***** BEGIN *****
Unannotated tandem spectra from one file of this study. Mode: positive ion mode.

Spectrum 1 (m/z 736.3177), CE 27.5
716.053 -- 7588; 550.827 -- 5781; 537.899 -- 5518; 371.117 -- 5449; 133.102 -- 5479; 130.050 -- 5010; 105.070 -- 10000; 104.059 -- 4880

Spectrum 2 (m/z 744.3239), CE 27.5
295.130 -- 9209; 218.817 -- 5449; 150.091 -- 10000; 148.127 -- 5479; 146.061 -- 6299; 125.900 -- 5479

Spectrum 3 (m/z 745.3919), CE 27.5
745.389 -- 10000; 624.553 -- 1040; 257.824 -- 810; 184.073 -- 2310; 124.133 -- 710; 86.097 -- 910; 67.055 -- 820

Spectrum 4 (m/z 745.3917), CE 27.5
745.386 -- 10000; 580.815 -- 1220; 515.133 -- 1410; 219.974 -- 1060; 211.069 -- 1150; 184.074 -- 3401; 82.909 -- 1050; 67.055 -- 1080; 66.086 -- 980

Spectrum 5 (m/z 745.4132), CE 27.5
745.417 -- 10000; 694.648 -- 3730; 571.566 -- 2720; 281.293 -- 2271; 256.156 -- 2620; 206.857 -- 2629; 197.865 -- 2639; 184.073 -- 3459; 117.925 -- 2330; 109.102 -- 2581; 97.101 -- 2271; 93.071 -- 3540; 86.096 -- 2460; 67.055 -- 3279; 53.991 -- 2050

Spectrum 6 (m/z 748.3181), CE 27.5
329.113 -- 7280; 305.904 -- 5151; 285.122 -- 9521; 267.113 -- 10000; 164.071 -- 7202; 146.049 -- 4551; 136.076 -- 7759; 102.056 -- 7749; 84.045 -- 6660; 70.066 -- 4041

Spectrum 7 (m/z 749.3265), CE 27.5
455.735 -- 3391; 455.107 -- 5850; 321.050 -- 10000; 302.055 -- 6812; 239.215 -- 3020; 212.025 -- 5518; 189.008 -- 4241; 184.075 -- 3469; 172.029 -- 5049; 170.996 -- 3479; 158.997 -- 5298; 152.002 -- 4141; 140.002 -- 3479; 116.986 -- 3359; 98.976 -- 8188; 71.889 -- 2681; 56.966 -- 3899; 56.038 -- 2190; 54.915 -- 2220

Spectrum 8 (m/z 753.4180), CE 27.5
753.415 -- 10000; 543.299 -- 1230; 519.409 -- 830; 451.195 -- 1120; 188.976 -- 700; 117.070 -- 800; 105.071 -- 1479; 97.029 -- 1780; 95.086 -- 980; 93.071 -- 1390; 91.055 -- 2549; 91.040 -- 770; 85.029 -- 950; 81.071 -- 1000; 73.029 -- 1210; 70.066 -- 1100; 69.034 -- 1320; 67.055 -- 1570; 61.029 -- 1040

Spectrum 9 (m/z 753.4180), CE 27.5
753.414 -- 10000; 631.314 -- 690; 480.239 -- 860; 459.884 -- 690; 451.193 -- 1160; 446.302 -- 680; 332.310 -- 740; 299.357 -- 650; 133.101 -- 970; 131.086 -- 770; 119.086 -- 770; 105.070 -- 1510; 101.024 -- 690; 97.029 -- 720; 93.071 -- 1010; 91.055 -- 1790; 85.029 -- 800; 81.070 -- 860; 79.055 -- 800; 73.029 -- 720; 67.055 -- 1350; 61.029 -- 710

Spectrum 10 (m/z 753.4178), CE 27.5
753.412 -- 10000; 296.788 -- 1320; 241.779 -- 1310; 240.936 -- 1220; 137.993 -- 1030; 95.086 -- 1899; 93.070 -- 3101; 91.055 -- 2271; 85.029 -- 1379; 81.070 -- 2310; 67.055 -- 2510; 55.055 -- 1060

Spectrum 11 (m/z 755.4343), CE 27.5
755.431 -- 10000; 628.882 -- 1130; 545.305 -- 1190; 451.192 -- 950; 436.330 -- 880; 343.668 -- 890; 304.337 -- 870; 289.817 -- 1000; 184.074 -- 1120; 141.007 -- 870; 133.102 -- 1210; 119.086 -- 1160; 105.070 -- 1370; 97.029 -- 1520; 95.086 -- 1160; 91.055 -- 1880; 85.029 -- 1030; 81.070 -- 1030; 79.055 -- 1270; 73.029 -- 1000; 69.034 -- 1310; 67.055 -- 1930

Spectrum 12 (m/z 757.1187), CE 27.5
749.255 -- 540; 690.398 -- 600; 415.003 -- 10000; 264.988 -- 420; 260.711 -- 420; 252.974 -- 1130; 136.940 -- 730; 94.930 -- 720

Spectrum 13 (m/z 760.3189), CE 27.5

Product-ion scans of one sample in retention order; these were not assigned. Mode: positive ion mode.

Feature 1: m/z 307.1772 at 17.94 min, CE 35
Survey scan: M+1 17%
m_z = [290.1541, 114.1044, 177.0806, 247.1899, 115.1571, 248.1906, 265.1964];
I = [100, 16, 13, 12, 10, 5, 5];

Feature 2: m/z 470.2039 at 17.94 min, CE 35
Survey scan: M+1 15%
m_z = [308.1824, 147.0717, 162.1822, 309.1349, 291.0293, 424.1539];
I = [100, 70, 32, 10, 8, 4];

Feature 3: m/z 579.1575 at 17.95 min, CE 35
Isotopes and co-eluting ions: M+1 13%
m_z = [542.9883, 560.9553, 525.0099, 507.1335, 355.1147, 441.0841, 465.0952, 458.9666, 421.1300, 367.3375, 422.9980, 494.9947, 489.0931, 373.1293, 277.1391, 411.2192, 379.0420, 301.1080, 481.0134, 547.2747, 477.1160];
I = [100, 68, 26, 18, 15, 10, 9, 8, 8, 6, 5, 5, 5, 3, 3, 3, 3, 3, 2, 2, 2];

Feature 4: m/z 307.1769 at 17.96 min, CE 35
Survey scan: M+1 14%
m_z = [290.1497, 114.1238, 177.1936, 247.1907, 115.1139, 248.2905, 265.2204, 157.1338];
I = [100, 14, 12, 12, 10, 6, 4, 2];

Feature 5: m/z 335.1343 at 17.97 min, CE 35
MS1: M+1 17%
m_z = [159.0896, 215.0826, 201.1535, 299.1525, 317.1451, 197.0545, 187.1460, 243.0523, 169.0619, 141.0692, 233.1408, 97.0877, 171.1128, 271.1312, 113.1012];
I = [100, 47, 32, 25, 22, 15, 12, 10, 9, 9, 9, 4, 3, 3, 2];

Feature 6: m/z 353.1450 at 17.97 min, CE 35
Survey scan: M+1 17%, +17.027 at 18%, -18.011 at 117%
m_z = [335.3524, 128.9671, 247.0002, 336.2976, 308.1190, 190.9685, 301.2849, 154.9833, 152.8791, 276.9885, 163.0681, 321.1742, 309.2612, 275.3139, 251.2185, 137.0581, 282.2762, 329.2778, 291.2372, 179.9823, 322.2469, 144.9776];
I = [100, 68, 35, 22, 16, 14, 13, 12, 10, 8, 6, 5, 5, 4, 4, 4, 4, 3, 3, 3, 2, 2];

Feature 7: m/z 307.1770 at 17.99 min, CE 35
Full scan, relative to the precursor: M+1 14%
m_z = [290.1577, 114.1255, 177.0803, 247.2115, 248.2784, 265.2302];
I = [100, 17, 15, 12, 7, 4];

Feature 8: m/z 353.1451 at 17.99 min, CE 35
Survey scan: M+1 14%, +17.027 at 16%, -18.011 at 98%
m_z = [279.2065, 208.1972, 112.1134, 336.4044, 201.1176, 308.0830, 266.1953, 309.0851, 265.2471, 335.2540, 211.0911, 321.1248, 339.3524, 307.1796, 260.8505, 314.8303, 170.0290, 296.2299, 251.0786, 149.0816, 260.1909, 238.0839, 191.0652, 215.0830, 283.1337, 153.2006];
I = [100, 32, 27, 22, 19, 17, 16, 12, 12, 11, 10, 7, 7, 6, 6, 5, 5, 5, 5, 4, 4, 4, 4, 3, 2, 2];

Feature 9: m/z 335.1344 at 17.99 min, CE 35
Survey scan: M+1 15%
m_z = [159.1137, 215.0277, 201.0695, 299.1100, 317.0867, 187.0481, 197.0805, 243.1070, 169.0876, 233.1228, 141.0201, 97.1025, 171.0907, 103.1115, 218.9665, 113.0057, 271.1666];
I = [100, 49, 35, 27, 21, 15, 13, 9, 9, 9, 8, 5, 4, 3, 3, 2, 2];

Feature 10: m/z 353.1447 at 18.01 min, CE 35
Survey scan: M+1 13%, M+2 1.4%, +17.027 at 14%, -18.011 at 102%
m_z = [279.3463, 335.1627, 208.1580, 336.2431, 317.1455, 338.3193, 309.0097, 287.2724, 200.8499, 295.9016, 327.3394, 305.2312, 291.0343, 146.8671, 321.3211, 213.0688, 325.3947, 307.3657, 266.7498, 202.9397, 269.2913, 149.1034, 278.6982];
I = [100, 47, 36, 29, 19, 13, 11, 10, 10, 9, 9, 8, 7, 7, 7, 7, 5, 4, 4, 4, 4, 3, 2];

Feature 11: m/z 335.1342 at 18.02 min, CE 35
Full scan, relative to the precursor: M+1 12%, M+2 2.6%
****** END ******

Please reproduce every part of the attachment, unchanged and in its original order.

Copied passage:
Unannotated tandem spectra from one file of this study. Mode: positive ion mode.

Spectrum 1 (m/z 736.3177), CE 27.5
716.053 -- 7588; 550.827 -- 5781; 537.899 -- 5518; 371.117 -- 5449; 133.102 -- 5479; 130.050 -- 5010; 105.070 -- 10000; 104.059 -- 4880

Spectrum 2 (m/z 744.3239), CE 27.5
295.130 -- 9209; 218.817 -- 5449; 150.091 -- 10000; 148.127 -- 5479; 146.061 -- 6299; 125.900 -- 5479

Spectrum 3 (m/z 745.3919), CE 27.5
745.389 -- 10000; 624.553 -- 1040; 257.824 -- 810; 184.073 -- 2310; 124.133 -- 710; 86.097 -- 910; 67.055 -- 820

Spectrum 4 (m/z 745.3917), CE 27.5
745.386 -- 10000; 580.815 -- 1220; 515.133 -- 1410; 219.974 -- 1060; 211.069 -- 1150; 184.074 -- 3401; 82.909 -- 1050; 67.055 -- 1080; 66.086 -- 980

Spectrum 5 (m/z 745.4132), CE 27.5
745.417 -- 10000; 694.648 -- 3730; 571.566 -- 2720; 281.293 -- 2271; 256.156 -- 2620; 206.857 -- 2629; 197.865 -- 2639; 184.073 -- 3459; 117.925 -- 2330; 109.102 -- 2581; 97.101 -- 2271; 93.071 -- 3540; 86.096 -- 2460; 67.055 -- 3279; 53.991 -- 2050

Spectrum 6 (m/z 748.3181), CE 27.5
329.113 -- 7280; 305.904 -- 5151; 285.122 -- 9521; 267.113 -- 10000; 164.071 -- 7202; 146.049 -- 4551; 136.076 -- 7759; 102.056 -- 7749; 84.045 -- 6660; 70.066 -- 4041

Spectrum 7 (m/z 749.3265), CE 27.5
455.735 -- 3391; 455.107 -- 5850; 321.050 -- 10000; 302.055 -- 6812; 239.215 -- 3020; 212.025 -- 5518; 189.008 -- 4241; 184.075 -- 3469; 172.029 -- 5049; 170.996 -- 3479; 158.997 -- 5298; 152.002 -- 4141; 140.002 -- 3479; 116.986 -- 3359; 98.976 -- 8188; 71.889 -- 2681; 56.966 -- 3899; 56.038 -- 2190; 54.915 -- 2220

Spectrum 8 (m/z 753.4180), CE 27.5
753.415 -- 10000; 543.299 -- 1230; 519.409 -- 830; 451.195 -- 1120; 188.976 -- 700; 117.070 -- 800; 105.071 -- 1479; 97.029 -- 1780; 95.086 -- 980; 93.071 -- 1390; 91.055 -- 2549; 91.040 -- 770; 85.029 -- 950; 81.071 -- 1000; 73.029 -- 1210; 70.066 -- 1100; 69.034 -- 1320; 67.055 -- 1570; 61.029 -- 1040

Spectrum 9 (m/z 753.4180), CE 27.5
753.414 -- 10000; 631.314 -- 690; 480.239 -- 860; 459.884 -- 690; 451.193 -- 1160; 446.302 -- 680; 332.310 -- 740; 299.357 -- 650; 133.101 -- 970; 131.086 -- 770; 119.086 -- 770; 105.070 -- 1510; 101.024 -- 690; 97.029 -- 720; 93.071 -- 1010; 91.055 -- 1790; 85.029 -- 800; 81.070 -- 860; 79.055 -- 800; 73.029 -- 720; 67.055 -- 1350; 61.029 -- 710

Spectrum 10 (m/z 753.4178), CE 27.5
753.412 -- 10000; 296.788 -- 1320; 241.779 -- 1310; 240.936 -- 1220; 137.993 -- 1030; 95.086 -- 1899; 93.070 -- 3101; 91.055 -- 2271; 85.029 -- 1379; 81.070 -- 2310; 67.055 -- 2510; 55.055 -- 1060

Spectrum 11 (m/z 755.4343), CE 27.5
755.431 -- 10000; 628.882 -- 1130; 545.305 -- 1190; 451.192 -- 950; 436.330 -- 880; 343.668 -- 890; 304.337 -- 870; 289.817 -- 1000; 184.074 -- 1120; 141.007 -- 870; 133.102 -- 1210; 119.086 -- 1160; 105.070 -- 1370; 97.029 -- 1520; 95.086 -- 1160; 91.055 -- 1880; 85.029 -- 1030; 81.070 -- 1030; 79.055 -- 1270; 73.029 -- 1000; 69.034 -- 1310; 67.055 -- 1930

Spectrum 12 (m/z 757.1187), CE 27.5
749.255 -- 540; 690.398 -- 600; 415.003 -- 10000; 264.988 -- 420; 260.711 -- 420; 252.974 -- 1130; 136.940 -- 730; 94.930 -- 720

Spectrum 13 (m/z 760.3189), CE 27.5

Product-ion scans of one sample in retention order; these were not assigned. Mode: positive ion mode.

Feature 1: m/z 307.1772 at 17.94 min, CE 35
Survey scan: M+1 17%
m_z = [290.1541, 114.1044, 177.0806, 247.1899, 115.1571, 248.1906, 265.1964];
I = [100, 16, 13, 12, 10, 5, 5];

Feature 2: m/z 470.2039 at 17.94 min, CE 35
Survey scan: M+1 15%
m_z = [308.1824, 147.0717, 162.1822, 309.1349, 291.0293, 424.1539];
I = [100, 70, 32, 10, 8, 4];

Feature 3: m/z 579.1575 at 17.95 min, CE 35
Isotopes and co-eluting ions: M+1 13%
m_z = [542.9883, 560.9553, 525.0099, 507.1335, 355.1147, 441.0841, 465.0952, 458.9666, 421.1300, 367.3375, 422.9980, 494.9947, 489.0931, 373.1293, 277.1391, 411.2192, 379.0420, 301.1080, 481.0134, 547.2747, 477.1160];
I = [100, 68, 26, 18, 15, 10, 9, 8, 8, 6, 5, 5, 5, 3, 3, 3, 3, 3, 2, 2, 2];

Feature 4: m/z 307.1769 at 17.96 min, CE 35
Survey scan: M+1 14%
m_z = [290.1497, 114.1238, 177.1936, 247.1907, 115.1139, 248.2905, 265.2204, 157.1338];
I = [100, 14, 12, 12, 10, 6, 4, 2];

Feature 5: m/z 335.1343 at 17.97 min, CE 35
MS1: M+1 17%
m_z = [159.0896, 215.0826, 201.1535, 299.1525, 317.1451, 197.0545, 187.1460, 243.0523, 169.0619, 141.0692, 233.1408, 97.0877, 171.1128, 271.1312, 113.1012];
I = [100, 47, 32, 25, 22, 15, 12, 10, 9, 9, 9, 4, 3, 3, 2];

Feature 6: m/z 353.1450 at 17.97 min, CE 35
Survey scan: M+1 17%, +17.027 at 18%, -18.011 at 117%
m_z = [335.3524, 128.9671, 247.0002, 336.2976, 308.1190, 190.9685, 301.2849, 154.9833, 152.8791, 276.9885, 163.0681, 321.1742, 309.2612, 275.3139, 251.2185, 137.0581, 282.2762, 329.2778, 291.2372, 179.9823, 322.2469, 144.9776];
I = [100, 68, 35, 22, 16, 14, 13, 12, 10, 8, 6, 5, 5, 4, 4, 4, 4, 3, 3, 3, 2, 2];

Feature 7: m/z 307.1770 at 17.99 min, CE 35
Full scan, relative to the precursor: M+1 14%
m_z = [290.1577, 114.1255, 177.0803, 247.2115, 248.2784, 265.2302];
I = [100, 17, 15, 12, 7, 4];

Feature 8: m/z 353.1451 at 17.99 min, CE 35
Survey scan: M+1 14%, +17.027 at 16%, -18.011 at 98%
m_z = [279.2065, 208.1972, 112.1134, 336.4044, 201.1176, 308.0830, 266.1953, 309.0851, 265.2471, 335.2540, 211.0911, 321.1248, 339.3524, 307.1796, 260.8505, 314.8303, 170.0290, 296.2299, 251.0786, 149.0816, 260.1909, 238.0839, 191.0652, 215.0830, 283.1337, 153.2006];
I = [100, 32, 27, 22, 19, 17, 16, 12, 12, 11, 10, 7, 7, 6, 6, 5, 5, 5, 5, 4, 4, 4, 4, 3, 2, 2];

Feature 9: m/z 335.1344 at 17.99 min, CE 35
Survey scan: M+1 15%
m_z = [159.1137, 215.0277, 201.0695, 299.1100, 317.0867, 187.0481, 197.0805, 243.1070, 169.0876, 233.1228, 141.0201, 97.1025, 171.0907, 103.1115, 218.9665, 113.0057, 271.1666];
I = [100, 49, 35, 27, 21, 15, 13, 9, 9, 9, 8, 5, 4, 3, 3, 2, 2];

Feature 10: m/z 353.1447 at 18.01 min, CE 35
Survey scan: M+1 13%, M+2 1.4%, +17.027 at 14%, -18.011 at 102%
m_z = [279.3463, 335.1627, 208.1580, 336.2431, 317.1455, 338.3193, 309.0097, 287.2724, 200.8499, 295.9016, 327.3394, 305.2312, 291.0343, 146.8671, 321.3211, 213.0688, 325.3947, 307.3657, 266.7498, 202.9397, 269.2913, 149.1034, 278.6982];
I = [100, 47, 36, 29, 19, 13, 11, 10, 10, 9, 9, 8, 7, 7, 7, 7, 5, 4, 4, 4, 4, 3, 2];

Feature 11: m/z 335.1342 at 18.02 min, CE 35
Full scan, relative to the precursor: M+1 12%, M+2 2.6%